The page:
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NBA Cult Classics: Manute Bol, A Favorite On and Off The Court

It is impossible to talk about the NBA in terms of "cult classics" without somehow bringing up former Golden State Warriors coach Don Nelson.

And my journey through life as a Warriors fan is inextricably linked to Nelson, for better and worse, as it is for others at GSoM: my dad took my brother and I to our first Warriors around the beginning of Nelson's relationship with the franchise, for years during my adolescence I blamed Nellie for sending the Warriors into an abyss of mediocrity with no end in sight post-Webber trade, and I welcomed the brief reprieve he offered us with the We Believe team.

But no matter how you felt about him, it's hard to deny that Nellie's philosophy and style of play made the Warriors exciting for Bay Area basketball fans who came of age in the late-80's to early-90's and a large part of that was a cast of characters he put on the court - there are certainly Warriors cult classics you could choose outside the Nellie era, but it only seems fitting to find one from the players that he put on the court within his quirky brand of ball.

My personal favorite, and the first player I thought of when SBN-NBA decided to do a NBA cult classic theme day, was free agent acquisition Keith "Mister" Jennings who gave me hope that I didn't really need to be taller to be a baller. And you can't really forget the energy that a guy like Šarūnas Marčiulionis brought to the court, who may or may not be considered a "cult classic".

But one guy who stands out as a Warriors cult classic - and probably an iconic Nellie baller - was 7-foot-7 Sudanese center Manute Bol.

In a sense, it might be hard to call Bol a uniquely Warriors fan favorite - he began his NBA career with the Washington Bullets (1985-1988) and you could probably argue that his biggest moment came with the Philadelphia 76ers when he hit six threes against former teammate Charles Barkley and the Phoenix Suns. On the other hand, it's hard to ignore that Manute Bol-The-Three-Point-Assassin didn't really emerge until he joined Nellie's Warriors in 1988 - he hadn't made a NBA three until that point in his career and the 20 he made that year ended up being a career high.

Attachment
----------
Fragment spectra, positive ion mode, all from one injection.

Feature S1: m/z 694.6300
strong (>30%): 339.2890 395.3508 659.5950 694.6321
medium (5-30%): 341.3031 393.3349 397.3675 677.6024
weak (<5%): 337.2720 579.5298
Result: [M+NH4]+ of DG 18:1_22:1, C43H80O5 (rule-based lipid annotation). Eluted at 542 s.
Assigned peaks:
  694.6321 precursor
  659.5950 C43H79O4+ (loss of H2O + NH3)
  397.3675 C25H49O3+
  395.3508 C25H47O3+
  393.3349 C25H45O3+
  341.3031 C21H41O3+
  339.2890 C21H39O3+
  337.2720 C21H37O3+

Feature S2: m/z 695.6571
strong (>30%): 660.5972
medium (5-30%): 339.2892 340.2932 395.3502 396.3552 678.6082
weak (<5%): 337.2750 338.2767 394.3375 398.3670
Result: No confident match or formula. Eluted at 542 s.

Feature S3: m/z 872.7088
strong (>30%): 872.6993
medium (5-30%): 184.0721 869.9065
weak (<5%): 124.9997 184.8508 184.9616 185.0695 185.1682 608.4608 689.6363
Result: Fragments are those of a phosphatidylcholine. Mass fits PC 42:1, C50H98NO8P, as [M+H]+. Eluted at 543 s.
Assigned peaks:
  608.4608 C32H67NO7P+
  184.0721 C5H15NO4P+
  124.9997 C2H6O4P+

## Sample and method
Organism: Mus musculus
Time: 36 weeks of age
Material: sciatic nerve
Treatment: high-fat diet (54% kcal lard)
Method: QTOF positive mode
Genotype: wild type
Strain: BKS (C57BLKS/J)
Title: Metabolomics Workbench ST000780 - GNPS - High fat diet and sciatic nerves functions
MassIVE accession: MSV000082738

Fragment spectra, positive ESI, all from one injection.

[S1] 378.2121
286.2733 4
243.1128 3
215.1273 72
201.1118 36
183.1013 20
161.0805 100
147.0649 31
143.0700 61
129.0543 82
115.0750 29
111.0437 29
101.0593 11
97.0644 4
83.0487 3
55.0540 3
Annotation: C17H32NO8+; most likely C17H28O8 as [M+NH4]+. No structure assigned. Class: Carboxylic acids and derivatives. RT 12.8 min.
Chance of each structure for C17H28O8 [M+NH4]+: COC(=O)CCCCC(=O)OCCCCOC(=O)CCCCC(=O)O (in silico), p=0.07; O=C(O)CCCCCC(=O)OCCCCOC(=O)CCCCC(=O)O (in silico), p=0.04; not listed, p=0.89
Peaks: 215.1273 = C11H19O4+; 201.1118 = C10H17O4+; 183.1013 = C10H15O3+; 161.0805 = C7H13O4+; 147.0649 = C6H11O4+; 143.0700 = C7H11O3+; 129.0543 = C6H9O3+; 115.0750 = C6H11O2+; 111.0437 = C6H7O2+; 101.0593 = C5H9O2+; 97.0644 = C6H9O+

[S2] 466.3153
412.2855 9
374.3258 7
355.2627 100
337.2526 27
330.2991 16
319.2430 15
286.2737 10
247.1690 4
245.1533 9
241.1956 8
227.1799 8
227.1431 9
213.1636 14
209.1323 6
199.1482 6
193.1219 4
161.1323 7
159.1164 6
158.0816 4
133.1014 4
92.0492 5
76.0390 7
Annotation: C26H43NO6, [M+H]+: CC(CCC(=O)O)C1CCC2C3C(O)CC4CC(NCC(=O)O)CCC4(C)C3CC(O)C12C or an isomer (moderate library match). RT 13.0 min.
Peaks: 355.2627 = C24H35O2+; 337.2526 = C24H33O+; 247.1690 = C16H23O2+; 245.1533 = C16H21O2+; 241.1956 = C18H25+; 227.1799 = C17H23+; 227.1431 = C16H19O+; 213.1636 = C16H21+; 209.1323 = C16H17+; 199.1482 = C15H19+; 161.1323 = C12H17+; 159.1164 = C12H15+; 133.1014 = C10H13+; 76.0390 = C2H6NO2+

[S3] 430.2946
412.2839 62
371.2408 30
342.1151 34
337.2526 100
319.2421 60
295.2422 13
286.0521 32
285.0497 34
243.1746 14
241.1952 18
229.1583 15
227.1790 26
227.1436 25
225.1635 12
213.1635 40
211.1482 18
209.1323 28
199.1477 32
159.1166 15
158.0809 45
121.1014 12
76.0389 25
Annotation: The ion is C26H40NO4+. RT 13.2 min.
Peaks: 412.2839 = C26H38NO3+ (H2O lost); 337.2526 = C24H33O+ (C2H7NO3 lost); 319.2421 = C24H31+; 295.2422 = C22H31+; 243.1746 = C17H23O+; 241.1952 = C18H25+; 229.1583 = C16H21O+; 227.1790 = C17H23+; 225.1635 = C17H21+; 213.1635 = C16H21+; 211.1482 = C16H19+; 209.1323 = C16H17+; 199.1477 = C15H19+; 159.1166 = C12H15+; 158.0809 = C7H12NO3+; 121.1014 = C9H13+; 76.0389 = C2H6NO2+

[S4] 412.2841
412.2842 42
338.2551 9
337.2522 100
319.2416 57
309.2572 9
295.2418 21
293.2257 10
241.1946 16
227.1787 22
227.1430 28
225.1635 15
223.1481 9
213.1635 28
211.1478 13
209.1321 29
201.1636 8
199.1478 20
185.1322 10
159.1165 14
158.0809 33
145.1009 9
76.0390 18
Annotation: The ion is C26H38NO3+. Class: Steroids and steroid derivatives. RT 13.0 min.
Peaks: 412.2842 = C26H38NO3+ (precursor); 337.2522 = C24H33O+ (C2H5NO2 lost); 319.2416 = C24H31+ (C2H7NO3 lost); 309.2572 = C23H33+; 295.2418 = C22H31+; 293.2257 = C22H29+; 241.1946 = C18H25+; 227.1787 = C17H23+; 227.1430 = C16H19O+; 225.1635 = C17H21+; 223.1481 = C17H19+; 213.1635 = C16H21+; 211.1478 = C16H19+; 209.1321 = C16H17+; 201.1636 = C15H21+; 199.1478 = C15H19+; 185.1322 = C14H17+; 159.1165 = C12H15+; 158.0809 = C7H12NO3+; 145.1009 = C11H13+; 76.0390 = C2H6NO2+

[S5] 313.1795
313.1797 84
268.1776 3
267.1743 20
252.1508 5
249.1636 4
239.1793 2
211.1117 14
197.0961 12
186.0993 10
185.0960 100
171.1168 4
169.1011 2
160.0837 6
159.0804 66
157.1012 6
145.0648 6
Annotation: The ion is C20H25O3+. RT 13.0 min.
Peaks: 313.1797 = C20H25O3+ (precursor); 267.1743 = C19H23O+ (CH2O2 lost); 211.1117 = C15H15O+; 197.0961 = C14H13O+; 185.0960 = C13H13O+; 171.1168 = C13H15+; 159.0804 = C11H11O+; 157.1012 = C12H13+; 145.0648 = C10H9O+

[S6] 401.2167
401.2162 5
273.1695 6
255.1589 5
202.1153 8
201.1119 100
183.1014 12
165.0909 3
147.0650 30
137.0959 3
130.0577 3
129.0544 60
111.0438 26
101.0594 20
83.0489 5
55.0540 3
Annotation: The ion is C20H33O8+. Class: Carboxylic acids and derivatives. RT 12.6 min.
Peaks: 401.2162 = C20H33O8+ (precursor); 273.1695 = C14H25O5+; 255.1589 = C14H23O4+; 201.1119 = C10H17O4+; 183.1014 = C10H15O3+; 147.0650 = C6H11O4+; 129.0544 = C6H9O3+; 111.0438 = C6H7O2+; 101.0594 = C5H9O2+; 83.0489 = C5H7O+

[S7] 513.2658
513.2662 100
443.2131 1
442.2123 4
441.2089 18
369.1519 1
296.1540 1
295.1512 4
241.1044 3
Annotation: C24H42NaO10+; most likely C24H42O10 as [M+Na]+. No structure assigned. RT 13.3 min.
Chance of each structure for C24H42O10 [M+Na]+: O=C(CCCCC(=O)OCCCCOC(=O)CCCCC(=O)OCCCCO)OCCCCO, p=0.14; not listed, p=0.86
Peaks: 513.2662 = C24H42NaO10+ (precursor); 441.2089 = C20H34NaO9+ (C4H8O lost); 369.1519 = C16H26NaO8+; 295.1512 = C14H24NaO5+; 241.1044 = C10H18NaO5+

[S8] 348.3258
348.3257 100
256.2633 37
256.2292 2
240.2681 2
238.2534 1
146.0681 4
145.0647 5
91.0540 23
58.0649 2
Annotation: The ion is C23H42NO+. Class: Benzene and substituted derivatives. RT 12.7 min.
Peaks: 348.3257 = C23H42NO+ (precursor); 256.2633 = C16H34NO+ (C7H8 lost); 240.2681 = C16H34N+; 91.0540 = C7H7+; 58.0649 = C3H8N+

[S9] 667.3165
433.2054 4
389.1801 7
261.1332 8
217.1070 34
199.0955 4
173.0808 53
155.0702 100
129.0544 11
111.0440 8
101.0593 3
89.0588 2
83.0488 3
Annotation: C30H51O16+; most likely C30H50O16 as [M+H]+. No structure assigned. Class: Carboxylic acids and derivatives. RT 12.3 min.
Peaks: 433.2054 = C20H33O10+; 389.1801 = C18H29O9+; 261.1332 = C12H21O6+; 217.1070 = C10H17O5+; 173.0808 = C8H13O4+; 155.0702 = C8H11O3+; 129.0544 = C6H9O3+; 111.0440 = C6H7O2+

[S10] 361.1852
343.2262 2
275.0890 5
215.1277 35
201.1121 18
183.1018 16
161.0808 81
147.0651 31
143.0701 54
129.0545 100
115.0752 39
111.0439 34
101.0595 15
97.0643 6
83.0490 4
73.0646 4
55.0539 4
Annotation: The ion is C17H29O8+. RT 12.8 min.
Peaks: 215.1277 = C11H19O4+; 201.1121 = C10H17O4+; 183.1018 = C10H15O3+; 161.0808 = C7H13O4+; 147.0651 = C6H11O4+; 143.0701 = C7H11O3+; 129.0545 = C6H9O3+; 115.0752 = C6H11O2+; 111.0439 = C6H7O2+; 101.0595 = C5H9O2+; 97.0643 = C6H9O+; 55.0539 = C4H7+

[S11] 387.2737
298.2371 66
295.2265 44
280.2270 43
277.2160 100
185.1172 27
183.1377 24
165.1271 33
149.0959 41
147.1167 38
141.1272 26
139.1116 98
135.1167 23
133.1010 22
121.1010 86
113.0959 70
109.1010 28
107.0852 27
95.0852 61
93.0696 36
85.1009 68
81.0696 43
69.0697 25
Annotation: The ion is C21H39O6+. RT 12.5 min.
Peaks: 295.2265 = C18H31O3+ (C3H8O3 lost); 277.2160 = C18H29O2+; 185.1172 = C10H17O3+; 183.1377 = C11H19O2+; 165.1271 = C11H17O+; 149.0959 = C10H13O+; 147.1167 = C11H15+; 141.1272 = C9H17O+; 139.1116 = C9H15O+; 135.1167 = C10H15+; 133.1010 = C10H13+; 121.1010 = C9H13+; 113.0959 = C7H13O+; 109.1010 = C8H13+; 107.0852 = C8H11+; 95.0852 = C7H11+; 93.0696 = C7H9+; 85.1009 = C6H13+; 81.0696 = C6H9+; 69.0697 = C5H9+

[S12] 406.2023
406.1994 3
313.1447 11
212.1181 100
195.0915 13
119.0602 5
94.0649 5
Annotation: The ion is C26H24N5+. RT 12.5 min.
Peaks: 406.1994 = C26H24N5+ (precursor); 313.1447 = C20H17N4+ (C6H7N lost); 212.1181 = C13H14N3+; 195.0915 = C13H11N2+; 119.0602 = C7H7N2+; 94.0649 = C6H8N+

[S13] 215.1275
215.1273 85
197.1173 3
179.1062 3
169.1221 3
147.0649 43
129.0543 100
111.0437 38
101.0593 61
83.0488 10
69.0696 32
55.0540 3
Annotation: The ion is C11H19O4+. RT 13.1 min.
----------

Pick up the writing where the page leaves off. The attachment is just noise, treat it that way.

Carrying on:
You don't want to say that Nellie made a player like Bol - that partially denies the player's own agency in creating his legacy. But it's almost impossible not to see Nellie's imprint on what made Bol such a memorable player.

But while Bol excited fans in D.C., Oakland, and Philadelphia with his awkward-looking threes and shot blocking ability, he also made an impact worldwide. One of the people who names Bol as a hero is Guor Marial, a South Sudanese marathon runner who competed in the recently-completed 2012 London Olympics and was recently the subject of a Kansas City Star article by Sam Mellinger.

His journey from escaping civil war to running in the Olympics has roots in Olathe, of all places. A man who lived there died so that more could live. Marial never met that hero. But his face lights up when he hears the name.

Manute Bol inspired a generation born into South Sudan with his courage, and Marial is one of three athletes from the country to make to this summer’s Games. Luol Deng, the Chicago Bulls star who helped Bol through his later years, played basketball for England. Lopez Lomong, another former refugee, was adopted by an American family. He finished 10th in the 5,000 meters for the U.S. team on Saturday.

Bol was 7 feet 7 and became famous for being the tallest player in NBA history, at least at the time. But he never forgot his life’s purpose. Basketball was a tool for him. A tool to fight decades of violence that killed an estimated two million people in his native Sudan.

Marial ultimately finished 47th in London and his relationship to his native South Sudan is complicated, as Mellinger describes. But he's just the latest example of just how far-reaching Bol's impact was.

Steve Perrin of SB Nation described the "cult classic" theme as tributes to, "players that earned a following within their fanbase that was, shall we say, disproportionate to their skill levels on the basketball court." Many of the guys discussed as cult classics today were loved by the fan bases of a city for being sort of quirky on the court, but few meant as much to their extended fan base outside of the NBA as Bol did.

Who would you pick as a Warriors cult classic? Check out what other SBN NBA sites are saying and drop your thoughts in the comments.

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